Awakening is Bolton’s second novel and I thought it was even better than her debut novel, Sacrifice. The book has many of the same elements as the previous one with a female protagonist trying to solve a mystery in an isolated rural community with aspects that may or may not be rooted in the supernatural.
Awakening is set in a remote English village with a heroine who is practically a recluse due to facial scarring from childhood. Self conscious, Clara avoids human contact where possible, devoting herself to her career as a wildlife vet, but when an influx of snakes appears in the village, Clara’s expertise draws her unwanted attention. Uncomfortable, Clara tries to retreat, but finds it harder as the the snakes put everyone in danger and Clara is determined to get to the bottom of it. Clara also finds herself receiving attention from two very different men, Sean North, an eccentric wildlife expert, and Matthew Hoare, a police detective.
As if this wasn’t enough for Clara to deal with, her alcoholic mother dies, forcing her to come to terms with events from the past which led to her disfigurement. Bolton deals with Clara’s emotions sensitively as she tries to push aside her grief, deal with her new unwanted attention, while uncovering a near fifty year tragedy. It’s a lot for one person to endure but Clara isn’t as alone as she seems to think. Out of the two men vying for her attentions, I really like Matt who refused to let Clara retreat into her shell while being respectful for her needs. However, this book is not a romance, mainly because Clara isn’t ready to take that step yet and I’m glad it was not pursued as it would’ve seemed false to the character.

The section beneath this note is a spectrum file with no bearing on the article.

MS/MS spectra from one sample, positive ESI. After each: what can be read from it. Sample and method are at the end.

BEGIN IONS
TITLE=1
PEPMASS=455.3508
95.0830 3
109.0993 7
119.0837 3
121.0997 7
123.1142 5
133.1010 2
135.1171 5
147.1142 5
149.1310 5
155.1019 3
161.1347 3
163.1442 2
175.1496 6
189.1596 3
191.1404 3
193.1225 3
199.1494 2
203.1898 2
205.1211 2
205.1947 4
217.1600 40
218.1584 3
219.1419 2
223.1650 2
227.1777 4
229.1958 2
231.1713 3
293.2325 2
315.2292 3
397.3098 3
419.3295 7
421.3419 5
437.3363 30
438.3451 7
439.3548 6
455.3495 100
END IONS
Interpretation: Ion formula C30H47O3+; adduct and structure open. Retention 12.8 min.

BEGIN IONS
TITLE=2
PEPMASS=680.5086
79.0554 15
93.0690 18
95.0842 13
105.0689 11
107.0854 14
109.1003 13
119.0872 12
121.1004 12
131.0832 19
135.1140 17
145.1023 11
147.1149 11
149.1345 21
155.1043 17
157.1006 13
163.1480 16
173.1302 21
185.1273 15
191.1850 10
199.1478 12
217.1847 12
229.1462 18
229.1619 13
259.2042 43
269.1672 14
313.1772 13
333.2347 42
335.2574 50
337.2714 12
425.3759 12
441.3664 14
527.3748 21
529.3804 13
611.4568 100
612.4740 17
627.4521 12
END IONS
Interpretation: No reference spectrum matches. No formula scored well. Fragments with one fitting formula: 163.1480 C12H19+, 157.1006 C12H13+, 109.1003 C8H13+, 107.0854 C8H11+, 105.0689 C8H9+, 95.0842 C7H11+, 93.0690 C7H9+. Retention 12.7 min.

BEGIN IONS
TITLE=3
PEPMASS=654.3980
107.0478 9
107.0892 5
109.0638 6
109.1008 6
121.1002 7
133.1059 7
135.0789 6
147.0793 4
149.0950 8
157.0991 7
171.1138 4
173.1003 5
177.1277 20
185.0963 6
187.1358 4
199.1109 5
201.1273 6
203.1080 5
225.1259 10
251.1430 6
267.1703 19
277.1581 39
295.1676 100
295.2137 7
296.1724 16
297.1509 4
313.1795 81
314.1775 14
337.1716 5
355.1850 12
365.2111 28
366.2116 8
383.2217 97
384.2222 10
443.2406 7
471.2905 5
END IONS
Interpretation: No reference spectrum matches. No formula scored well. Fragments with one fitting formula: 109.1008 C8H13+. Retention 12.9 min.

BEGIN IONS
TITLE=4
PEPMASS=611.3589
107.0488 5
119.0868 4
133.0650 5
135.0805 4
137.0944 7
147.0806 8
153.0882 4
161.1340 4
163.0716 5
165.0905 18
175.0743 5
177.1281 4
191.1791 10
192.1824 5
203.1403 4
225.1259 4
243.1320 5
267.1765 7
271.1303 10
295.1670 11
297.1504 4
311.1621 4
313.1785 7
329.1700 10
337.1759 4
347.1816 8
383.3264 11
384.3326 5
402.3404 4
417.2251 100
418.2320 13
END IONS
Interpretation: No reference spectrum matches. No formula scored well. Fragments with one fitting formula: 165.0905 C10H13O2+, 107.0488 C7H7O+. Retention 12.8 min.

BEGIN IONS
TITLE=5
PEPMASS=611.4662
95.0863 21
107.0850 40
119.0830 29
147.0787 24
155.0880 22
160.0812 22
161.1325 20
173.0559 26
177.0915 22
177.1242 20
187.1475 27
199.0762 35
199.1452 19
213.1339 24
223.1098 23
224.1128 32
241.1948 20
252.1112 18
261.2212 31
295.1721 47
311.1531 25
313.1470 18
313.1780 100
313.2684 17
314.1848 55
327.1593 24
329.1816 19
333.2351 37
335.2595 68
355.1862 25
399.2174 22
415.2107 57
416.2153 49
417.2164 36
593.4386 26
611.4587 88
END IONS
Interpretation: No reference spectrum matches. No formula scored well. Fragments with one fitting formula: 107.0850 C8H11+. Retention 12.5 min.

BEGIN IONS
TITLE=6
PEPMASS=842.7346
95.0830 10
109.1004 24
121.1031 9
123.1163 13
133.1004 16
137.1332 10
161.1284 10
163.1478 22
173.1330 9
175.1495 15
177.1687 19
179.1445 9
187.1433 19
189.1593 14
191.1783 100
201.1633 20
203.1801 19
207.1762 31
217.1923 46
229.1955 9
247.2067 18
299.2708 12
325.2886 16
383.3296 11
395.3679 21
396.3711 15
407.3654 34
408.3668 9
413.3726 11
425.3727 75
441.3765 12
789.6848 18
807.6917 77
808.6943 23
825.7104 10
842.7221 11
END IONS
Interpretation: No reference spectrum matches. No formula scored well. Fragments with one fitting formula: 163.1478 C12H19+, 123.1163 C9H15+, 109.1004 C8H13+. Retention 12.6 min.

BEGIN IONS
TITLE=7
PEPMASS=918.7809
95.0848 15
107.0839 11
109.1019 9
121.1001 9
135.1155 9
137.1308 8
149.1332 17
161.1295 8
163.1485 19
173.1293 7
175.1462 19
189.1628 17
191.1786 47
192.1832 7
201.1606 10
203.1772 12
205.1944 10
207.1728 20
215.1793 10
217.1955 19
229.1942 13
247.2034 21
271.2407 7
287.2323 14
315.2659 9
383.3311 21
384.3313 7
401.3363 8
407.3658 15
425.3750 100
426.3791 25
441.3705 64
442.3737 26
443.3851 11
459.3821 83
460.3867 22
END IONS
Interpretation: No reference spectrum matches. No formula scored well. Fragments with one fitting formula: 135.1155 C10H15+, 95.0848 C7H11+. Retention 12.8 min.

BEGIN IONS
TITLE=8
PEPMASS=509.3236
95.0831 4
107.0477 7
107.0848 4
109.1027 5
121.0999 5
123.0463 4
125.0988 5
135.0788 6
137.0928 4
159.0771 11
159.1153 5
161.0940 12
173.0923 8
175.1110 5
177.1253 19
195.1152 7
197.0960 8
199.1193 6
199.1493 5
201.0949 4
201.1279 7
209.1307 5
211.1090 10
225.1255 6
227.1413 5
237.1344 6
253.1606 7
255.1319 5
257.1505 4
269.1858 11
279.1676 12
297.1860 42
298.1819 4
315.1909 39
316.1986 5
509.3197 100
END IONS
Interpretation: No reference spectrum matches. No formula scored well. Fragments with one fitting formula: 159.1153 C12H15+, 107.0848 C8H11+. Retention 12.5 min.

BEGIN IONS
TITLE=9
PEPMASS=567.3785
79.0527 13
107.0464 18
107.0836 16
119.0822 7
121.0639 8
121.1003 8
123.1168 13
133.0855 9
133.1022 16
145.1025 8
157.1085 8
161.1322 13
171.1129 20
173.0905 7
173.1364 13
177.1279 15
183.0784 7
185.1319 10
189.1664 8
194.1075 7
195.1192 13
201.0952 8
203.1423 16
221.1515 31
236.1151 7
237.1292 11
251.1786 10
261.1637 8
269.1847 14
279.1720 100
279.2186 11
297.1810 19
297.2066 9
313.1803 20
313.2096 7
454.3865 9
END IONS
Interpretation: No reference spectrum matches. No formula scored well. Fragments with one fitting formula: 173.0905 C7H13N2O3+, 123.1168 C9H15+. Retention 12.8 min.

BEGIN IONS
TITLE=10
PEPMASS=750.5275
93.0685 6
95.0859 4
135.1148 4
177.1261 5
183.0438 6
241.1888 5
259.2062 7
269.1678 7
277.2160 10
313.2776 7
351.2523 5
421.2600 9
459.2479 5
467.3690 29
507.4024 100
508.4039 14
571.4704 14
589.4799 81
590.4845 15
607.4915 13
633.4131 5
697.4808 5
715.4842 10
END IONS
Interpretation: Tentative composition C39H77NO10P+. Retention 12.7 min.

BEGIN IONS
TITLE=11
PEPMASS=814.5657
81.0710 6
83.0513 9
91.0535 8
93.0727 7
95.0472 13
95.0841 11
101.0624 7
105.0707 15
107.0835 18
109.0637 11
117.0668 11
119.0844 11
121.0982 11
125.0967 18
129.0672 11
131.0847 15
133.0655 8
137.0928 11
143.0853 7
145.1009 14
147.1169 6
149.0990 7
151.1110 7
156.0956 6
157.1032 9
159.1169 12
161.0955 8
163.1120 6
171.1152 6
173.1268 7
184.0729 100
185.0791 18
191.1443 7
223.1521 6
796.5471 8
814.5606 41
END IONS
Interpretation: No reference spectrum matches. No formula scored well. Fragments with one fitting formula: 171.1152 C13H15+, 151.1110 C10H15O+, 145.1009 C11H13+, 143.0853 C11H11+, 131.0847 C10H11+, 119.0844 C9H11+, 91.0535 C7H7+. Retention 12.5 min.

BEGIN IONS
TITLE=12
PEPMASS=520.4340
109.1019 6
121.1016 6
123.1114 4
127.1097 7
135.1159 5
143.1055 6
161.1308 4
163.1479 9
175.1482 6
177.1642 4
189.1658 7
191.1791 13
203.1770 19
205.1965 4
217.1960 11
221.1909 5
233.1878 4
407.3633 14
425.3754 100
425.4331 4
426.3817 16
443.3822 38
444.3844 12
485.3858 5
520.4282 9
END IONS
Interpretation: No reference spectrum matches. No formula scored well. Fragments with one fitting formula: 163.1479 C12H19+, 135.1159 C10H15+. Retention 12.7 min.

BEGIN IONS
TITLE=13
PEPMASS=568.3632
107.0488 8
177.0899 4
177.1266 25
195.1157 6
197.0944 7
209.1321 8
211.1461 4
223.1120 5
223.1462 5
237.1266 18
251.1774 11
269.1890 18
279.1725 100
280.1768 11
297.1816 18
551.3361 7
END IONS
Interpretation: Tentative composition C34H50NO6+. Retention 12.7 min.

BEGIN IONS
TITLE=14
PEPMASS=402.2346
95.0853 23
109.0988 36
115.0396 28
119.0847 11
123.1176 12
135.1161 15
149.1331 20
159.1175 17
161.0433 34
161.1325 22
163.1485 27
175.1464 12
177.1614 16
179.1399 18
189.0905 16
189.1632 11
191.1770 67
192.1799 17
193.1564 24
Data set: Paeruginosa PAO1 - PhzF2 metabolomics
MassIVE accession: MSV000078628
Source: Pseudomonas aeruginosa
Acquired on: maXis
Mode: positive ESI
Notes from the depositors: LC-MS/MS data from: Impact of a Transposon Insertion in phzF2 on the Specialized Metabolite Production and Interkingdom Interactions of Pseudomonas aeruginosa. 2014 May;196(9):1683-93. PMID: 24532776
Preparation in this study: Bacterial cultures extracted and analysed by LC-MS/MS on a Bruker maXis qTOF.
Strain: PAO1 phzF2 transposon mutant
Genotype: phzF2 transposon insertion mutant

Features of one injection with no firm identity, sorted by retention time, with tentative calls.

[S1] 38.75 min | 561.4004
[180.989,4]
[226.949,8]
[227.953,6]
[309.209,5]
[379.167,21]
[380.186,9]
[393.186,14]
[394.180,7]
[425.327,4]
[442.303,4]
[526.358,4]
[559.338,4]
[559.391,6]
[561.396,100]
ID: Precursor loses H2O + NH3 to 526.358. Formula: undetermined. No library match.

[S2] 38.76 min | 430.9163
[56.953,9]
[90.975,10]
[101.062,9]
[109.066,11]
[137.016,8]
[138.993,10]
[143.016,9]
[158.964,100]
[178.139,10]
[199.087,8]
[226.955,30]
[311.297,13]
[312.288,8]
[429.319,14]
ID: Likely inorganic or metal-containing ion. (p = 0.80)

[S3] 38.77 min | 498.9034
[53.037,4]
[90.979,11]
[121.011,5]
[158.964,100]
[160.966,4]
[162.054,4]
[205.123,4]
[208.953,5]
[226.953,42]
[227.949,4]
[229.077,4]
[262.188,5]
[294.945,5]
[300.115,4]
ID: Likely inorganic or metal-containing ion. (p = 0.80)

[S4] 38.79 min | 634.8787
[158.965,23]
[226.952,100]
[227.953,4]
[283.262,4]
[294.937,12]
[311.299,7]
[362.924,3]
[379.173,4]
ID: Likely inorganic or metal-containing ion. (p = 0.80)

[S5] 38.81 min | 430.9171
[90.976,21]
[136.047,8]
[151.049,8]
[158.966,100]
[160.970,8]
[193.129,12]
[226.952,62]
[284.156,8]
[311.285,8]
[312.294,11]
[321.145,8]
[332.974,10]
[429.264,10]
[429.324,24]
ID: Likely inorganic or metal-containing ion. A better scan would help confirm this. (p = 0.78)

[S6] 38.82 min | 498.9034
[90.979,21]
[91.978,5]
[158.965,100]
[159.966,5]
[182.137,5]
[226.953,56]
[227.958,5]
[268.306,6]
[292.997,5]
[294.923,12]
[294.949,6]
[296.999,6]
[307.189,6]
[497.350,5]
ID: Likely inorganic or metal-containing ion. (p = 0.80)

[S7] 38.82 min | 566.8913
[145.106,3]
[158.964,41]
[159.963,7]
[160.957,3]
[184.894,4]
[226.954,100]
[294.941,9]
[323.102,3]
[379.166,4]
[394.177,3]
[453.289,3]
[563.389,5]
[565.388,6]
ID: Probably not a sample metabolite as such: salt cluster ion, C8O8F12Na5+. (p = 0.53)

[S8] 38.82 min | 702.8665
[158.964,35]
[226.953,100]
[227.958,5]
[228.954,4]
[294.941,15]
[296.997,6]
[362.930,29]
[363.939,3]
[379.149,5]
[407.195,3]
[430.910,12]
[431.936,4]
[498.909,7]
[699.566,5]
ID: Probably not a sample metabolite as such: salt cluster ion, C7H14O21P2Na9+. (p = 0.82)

The mystery behind the snakes is well plotted and Bolton keeps you guessing almost to the very end, some twists were easy to work out while others were kept well hidden. The chapters dealing with the snakes are absolutely chilling and on more than occasion, I found myself looking at dark corners in my house with some trepidation even though the chances of finding something were remote. The setting in the rural village lends itself to maintaining the creepy atmosphere with endless tunnels and scary old houses all adding to the sense of paranoia.